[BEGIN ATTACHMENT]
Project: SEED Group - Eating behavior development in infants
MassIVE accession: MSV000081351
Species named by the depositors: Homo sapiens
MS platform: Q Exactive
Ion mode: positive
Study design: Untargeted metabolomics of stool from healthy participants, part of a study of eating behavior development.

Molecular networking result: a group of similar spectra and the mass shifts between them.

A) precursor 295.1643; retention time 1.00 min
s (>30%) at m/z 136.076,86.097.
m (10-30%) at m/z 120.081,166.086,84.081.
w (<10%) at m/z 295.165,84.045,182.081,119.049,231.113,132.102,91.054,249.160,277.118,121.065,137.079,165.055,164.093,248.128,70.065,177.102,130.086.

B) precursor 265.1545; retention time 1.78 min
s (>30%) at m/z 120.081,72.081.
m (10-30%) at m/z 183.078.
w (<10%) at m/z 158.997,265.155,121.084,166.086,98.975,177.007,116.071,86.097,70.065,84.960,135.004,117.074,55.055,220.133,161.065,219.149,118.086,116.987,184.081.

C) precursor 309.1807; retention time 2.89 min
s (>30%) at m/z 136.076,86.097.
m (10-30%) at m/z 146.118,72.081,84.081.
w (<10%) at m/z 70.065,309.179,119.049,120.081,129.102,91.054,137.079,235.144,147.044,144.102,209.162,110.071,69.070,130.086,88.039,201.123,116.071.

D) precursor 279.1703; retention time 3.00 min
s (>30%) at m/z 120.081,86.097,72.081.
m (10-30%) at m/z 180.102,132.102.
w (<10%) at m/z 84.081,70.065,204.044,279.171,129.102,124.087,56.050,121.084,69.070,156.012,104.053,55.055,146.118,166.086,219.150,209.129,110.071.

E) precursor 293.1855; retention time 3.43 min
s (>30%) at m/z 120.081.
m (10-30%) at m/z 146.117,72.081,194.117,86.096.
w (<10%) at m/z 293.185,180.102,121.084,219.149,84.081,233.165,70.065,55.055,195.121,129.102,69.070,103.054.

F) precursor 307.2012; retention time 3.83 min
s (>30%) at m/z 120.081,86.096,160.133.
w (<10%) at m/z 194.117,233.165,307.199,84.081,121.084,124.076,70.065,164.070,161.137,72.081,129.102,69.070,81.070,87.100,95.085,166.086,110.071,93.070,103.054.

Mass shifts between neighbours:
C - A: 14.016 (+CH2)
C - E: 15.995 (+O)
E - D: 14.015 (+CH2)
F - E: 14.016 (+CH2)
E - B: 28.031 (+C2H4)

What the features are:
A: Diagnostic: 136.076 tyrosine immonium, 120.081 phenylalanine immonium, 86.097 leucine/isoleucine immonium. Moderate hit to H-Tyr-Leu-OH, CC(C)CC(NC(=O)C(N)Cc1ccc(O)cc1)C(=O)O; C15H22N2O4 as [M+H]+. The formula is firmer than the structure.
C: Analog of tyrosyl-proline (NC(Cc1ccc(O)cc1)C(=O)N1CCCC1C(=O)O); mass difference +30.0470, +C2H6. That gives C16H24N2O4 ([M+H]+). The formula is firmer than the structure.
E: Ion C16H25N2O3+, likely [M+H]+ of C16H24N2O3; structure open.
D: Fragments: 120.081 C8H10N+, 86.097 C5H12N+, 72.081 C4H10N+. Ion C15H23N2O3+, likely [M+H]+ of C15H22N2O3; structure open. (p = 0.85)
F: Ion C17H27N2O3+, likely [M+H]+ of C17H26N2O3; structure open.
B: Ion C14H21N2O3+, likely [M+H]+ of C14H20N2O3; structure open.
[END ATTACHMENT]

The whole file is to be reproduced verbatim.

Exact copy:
Project: SEED Group - Eating behavior development in infants
MassIVE accession: MSV000081351
Species named by the depositors: Homo sapiens
MS platform: Q Exactive
Ion mode: positive
Study design: Untargeted metabolomics of stool from healthy participants, part of a study of eating behavior development.

Molecular networking result: a group of similar spectra and the mass shifts between them.

A) precursor 295.1643; retention time 1.00 min
s (>30%) at m/z 136.076,86.097.
m (10-30%) at m/z 120.081,166.086,84.081.
w (<10%) at m/z 295.165,84.045,182.081,119.049,231.113,132.102,91.054,249.160,277.118,121.065,137.079,165.055,164.093,248.128,70.065,177.102,130.086.

B) precursor 265.1545; retention time 1.78 min
s (>30%) at m/z 120.081,72.081.
m (10-30%) at m/z 183.078.
w (<10%) at m/z 158.997,265.155,121.084,166.086,98.975,177.007,116.071,86.097,70.065,84.960,135.004,117.074,55.055,220.133,161.065,219.149,118.086,116.987,184.081.

C) precursor 309.1807; retention time 2.89 min
s (>30%) at m/z 136.076,86.097.
m (10-30%) at m/z 146.118,72.081,84.081.
w (<10%) at m/z 70.065,309.179,119.049,120.081,129.102,91.054,137.079,235.144,147.044,144.102,209.162,110.071,69.070,130.086,88.039,201.123,116.071.

D) precursor 279.1703; retention time 3.00 min
s (>30%) at m/z 120.081,86.097,72.081.
m (10-30%) at m/z 180.102,132.102.
w (<10%) at m/z 84.081,70.065,204.044,279.171,129.102,124.087,56.050,121.084,69.070,156.012,104.053,55.055,146.118,166.086,219.150,209.129,110.071.

E) precursor 293.1855; retention time 3.43 min
s (>30%) at m/z 120.081.
m (10-30%) at m/z 146.117,72.081,194.117,86.096.
w (<10%) at m/z 293.185,180.102,121.084,219.149,84.081,233.165,70.065,55.055,195.121,129.102,69.070,103.054.

F) precursor 307.2012; retention time 3.83 min
s (>30%) at m/z 120.081,86.096,160.133.
w (<10%) at m/z 194.117,233.165,307.199,84.081,121.084,124.076,70.065,164.070,161.137,72.081,129.102,69.070,81.070,87.100,95.085,166.086,110.071,93.070,103.054.

Mass shifts between neighbours:
C - A: 14.016 (+CH2)
C - E: 15.995 (+O)
E - D: 14.015 (+CH2)
F - E: 14.016 (+CH2)
E - B: 28.031 (+C2H4)

What the features are:
A: Diagnostic: 136.076 tyrosine immonium, 120.081 phenylalanine immonium, 86.097 leucine/isoleucine immonium. Moderate hit to H-Tyr-Leu-OH, CC(C)CC(NC(=O)C(N)Cc1ccc(O)cc1)C(=O)O; C15H22N2O4 as [M+H]+. The formula is firmer than the structure.
C: Analog of tyrosyl-proline (NC(Cc1ccc(O)cc1)C(=O)N1CCCC1C(=O)O); mass difference +30.0470, +C2H6. That gives C16H24N2O4 ([M+H]+). The formula is firmer than the structure.
E: Ion C16H25N2O3+, likely [M+H]+ of C16H24N2O3; structure open.
D: Fragments: 120.081 C8H10N+, 86.097 C5H12N+, 72.081 C4H10N+. Ion C15H23N2O3+, likely [M+H]+ of C15H22N2O3; structure open. (p = 0.85)
F: Ion C17H27N2O3+, likely [M+H]+ of C17H26N2O3; structure open.
B: Ion C14H21N2O3+, likely [M+H]+ of C14H20N2O3; structure open.